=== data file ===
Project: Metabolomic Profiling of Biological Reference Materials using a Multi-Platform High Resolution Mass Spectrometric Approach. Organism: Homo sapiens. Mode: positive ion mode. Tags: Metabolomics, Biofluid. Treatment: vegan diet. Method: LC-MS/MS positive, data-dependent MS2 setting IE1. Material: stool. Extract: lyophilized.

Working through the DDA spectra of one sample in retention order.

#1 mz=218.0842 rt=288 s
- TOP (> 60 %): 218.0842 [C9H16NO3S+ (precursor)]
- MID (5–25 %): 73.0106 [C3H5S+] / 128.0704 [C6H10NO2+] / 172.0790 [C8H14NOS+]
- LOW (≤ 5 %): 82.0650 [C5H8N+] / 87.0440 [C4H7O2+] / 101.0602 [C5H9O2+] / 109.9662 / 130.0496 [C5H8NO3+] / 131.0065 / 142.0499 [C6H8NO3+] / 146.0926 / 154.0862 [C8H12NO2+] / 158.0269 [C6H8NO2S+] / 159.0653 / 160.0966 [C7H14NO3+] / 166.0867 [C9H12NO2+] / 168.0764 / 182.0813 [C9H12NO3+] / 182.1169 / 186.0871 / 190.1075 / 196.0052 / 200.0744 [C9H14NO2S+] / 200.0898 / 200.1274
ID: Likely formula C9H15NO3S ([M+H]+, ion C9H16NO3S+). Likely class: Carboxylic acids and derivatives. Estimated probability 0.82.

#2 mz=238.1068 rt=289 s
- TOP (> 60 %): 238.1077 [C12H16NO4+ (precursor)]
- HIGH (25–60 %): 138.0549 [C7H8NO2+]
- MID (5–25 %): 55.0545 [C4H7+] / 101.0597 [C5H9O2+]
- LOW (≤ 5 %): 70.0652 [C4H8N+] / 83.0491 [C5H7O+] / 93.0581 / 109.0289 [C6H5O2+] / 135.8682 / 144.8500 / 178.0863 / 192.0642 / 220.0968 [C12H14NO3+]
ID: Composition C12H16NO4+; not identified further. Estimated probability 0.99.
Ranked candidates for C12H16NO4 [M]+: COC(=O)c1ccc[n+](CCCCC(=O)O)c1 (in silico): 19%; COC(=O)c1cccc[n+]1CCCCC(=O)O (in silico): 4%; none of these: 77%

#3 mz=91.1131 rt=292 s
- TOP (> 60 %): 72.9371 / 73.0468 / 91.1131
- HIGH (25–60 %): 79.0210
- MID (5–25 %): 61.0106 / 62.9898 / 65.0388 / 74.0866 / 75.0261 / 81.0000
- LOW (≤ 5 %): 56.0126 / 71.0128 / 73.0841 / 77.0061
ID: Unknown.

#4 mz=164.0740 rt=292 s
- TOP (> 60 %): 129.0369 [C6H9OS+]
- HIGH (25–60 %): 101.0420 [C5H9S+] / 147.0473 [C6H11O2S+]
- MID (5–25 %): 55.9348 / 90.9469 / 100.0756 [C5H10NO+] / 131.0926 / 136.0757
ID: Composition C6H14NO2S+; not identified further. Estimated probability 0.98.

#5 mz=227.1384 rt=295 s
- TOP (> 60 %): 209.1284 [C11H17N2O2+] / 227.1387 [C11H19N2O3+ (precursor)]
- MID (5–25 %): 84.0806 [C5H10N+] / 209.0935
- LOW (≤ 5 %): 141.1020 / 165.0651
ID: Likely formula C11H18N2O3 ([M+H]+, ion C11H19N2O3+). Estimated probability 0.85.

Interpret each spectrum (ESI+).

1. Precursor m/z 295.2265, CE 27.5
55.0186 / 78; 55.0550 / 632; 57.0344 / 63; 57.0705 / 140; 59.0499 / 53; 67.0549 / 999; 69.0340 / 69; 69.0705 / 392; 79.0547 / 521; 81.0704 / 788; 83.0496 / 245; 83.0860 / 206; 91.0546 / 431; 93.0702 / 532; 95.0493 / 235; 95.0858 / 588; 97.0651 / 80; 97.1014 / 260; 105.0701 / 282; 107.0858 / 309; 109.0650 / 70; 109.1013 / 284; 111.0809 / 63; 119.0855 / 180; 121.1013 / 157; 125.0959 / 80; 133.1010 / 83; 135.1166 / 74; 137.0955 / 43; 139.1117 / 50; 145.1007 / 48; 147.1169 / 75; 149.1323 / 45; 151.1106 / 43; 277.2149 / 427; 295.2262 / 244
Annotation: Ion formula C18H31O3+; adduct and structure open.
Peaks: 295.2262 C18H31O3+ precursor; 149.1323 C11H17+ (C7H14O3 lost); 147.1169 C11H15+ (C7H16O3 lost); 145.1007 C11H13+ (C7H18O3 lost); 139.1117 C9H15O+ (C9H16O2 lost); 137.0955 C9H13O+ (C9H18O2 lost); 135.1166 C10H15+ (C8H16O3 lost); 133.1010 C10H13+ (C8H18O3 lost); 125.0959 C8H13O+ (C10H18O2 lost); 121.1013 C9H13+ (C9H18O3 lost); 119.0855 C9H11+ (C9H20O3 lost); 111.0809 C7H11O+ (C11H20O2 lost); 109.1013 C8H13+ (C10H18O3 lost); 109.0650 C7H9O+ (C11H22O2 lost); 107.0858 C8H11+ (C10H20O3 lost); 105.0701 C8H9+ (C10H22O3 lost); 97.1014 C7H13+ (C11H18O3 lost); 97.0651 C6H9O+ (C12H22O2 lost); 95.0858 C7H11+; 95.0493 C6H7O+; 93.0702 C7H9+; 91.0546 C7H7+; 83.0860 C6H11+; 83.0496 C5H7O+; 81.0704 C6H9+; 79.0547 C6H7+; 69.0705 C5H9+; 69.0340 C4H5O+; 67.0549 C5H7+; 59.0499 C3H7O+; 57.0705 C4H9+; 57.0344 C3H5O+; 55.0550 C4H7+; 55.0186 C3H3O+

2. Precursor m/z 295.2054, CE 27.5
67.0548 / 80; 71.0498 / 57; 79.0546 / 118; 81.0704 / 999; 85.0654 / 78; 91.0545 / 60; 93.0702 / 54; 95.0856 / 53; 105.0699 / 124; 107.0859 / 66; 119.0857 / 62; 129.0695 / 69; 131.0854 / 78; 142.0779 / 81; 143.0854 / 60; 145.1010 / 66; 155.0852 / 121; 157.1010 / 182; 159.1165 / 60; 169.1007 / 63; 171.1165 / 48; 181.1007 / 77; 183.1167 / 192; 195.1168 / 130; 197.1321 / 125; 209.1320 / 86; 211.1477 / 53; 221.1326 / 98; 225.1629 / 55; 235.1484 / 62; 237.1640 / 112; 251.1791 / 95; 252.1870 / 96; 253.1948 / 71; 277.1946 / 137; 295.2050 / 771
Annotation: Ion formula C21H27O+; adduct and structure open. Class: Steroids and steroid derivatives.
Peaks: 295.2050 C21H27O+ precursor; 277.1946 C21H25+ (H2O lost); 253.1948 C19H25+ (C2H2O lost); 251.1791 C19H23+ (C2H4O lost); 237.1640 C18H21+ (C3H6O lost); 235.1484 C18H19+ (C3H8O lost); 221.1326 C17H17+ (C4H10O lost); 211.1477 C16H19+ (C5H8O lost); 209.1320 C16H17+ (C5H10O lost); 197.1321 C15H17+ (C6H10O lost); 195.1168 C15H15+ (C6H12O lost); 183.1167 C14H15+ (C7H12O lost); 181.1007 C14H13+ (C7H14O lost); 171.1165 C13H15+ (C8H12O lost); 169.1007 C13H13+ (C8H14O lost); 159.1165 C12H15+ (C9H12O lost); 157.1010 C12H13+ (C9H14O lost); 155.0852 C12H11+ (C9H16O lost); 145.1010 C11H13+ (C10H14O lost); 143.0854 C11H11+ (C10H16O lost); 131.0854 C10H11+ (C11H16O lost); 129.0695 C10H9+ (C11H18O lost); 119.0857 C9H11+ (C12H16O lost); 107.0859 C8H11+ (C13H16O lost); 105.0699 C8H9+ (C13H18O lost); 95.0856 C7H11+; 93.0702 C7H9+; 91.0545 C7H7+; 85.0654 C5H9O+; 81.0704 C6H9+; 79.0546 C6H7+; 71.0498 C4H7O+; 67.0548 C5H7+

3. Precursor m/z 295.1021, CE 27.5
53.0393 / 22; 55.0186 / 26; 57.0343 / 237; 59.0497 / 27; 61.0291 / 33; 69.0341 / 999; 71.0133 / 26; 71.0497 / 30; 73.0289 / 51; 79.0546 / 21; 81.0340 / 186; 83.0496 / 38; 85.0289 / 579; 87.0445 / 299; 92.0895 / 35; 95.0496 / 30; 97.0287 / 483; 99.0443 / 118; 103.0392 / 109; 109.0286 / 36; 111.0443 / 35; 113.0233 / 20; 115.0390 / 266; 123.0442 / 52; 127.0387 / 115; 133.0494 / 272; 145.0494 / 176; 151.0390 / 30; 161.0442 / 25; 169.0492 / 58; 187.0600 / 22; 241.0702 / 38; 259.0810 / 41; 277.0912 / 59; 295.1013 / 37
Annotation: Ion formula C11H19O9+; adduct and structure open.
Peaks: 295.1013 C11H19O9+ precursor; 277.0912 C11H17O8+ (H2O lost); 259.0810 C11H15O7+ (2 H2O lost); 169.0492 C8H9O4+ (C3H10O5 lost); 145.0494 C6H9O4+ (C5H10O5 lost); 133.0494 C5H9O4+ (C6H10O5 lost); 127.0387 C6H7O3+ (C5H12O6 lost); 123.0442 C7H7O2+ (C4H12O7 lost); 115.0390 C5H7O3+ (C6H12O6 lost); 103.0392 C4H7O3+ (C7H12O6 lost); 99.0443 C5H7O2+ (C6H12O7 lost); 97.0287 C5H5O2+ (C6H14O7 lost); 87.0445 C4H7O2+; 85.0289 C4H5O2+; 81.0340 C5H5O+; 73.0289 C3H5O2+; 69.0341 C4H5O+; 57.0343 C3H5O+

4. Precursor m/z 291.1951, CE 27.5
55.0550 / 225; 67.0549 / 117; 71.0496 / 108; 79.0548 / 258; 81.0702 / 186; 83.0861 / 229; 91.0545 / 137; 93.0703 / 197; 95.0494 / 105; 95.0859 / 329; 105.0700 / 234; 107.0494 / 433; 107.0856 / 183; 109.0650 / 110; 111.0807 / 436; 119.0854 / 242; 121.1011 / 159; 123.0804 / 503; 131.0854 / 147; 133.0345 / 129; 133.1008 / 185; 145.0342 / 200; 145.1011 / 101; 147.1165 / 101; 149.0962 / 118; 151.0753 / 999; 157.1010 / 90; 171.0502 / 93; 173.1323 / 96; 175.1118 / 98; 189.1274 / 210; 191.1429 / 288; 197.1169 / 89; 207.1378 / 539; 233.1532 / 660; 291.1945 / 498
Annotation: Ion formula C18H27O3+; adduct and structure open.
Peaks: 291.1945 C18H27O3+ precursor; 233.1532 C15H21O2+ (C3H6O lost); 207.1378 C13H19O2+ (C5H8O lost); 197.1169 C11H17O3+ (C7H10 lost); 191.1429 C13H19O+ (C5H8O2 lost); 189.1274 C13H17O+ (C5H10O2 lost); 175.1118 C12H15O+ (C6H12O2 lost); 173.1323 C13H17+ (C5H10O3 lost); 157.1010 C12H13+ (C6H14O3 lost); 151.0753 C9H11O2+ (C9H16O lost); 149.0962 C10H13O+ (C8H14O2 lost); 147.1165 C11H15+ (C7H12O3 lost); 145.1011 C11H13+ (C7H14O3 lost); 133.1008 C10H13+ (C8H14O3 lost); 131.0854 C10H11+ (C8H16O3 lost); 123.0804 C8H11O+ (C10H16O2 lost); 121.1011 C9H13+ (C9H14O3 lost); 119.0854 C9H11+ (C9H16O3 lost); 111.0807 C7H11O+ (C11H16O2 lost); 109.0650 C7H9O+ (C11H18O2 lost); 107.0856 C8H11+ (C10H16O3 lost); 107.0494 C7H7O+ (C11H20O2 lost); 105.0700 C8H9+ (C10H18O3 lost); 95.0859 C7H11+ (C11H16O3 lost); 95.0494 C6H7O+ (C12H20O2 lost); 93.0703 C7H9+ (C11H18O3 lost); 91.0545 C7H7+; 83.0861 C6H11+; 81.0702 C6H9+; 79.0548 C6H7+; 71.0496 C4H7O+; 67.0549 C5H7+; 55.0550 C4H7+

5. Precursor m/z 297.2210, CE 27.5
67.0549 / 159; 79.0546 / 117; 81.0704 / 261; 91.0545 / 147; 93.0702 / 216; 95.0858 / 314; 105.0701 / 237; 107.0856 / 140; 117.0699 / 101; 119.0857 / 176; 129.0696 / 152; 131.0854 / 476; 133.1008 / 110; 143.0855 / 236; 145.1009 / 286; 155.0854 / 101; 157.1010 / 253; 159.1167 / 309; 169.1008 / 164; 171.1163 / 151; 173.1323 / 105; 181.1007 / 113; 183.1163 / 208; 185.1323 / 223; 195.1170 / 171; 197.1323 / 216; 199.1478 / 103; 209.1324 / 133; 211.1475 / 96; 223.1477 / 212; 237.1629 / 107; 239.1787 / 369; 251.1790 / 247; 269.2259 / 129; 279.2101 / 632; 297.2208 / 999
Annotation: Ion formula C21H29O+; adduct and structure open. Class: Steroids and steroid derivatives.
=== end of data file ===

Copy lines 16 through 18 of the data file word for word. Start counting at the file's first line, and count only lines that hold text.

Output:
- TOP (> 60 %): 72.9371 / 73.0468 / 91.1131
- HIGH (25–60 %): 79.0210
- MID (5–25 %): 61.0106 / 62.9898 / 65.0388 / 74.0866 / 75.0261 / 81.0000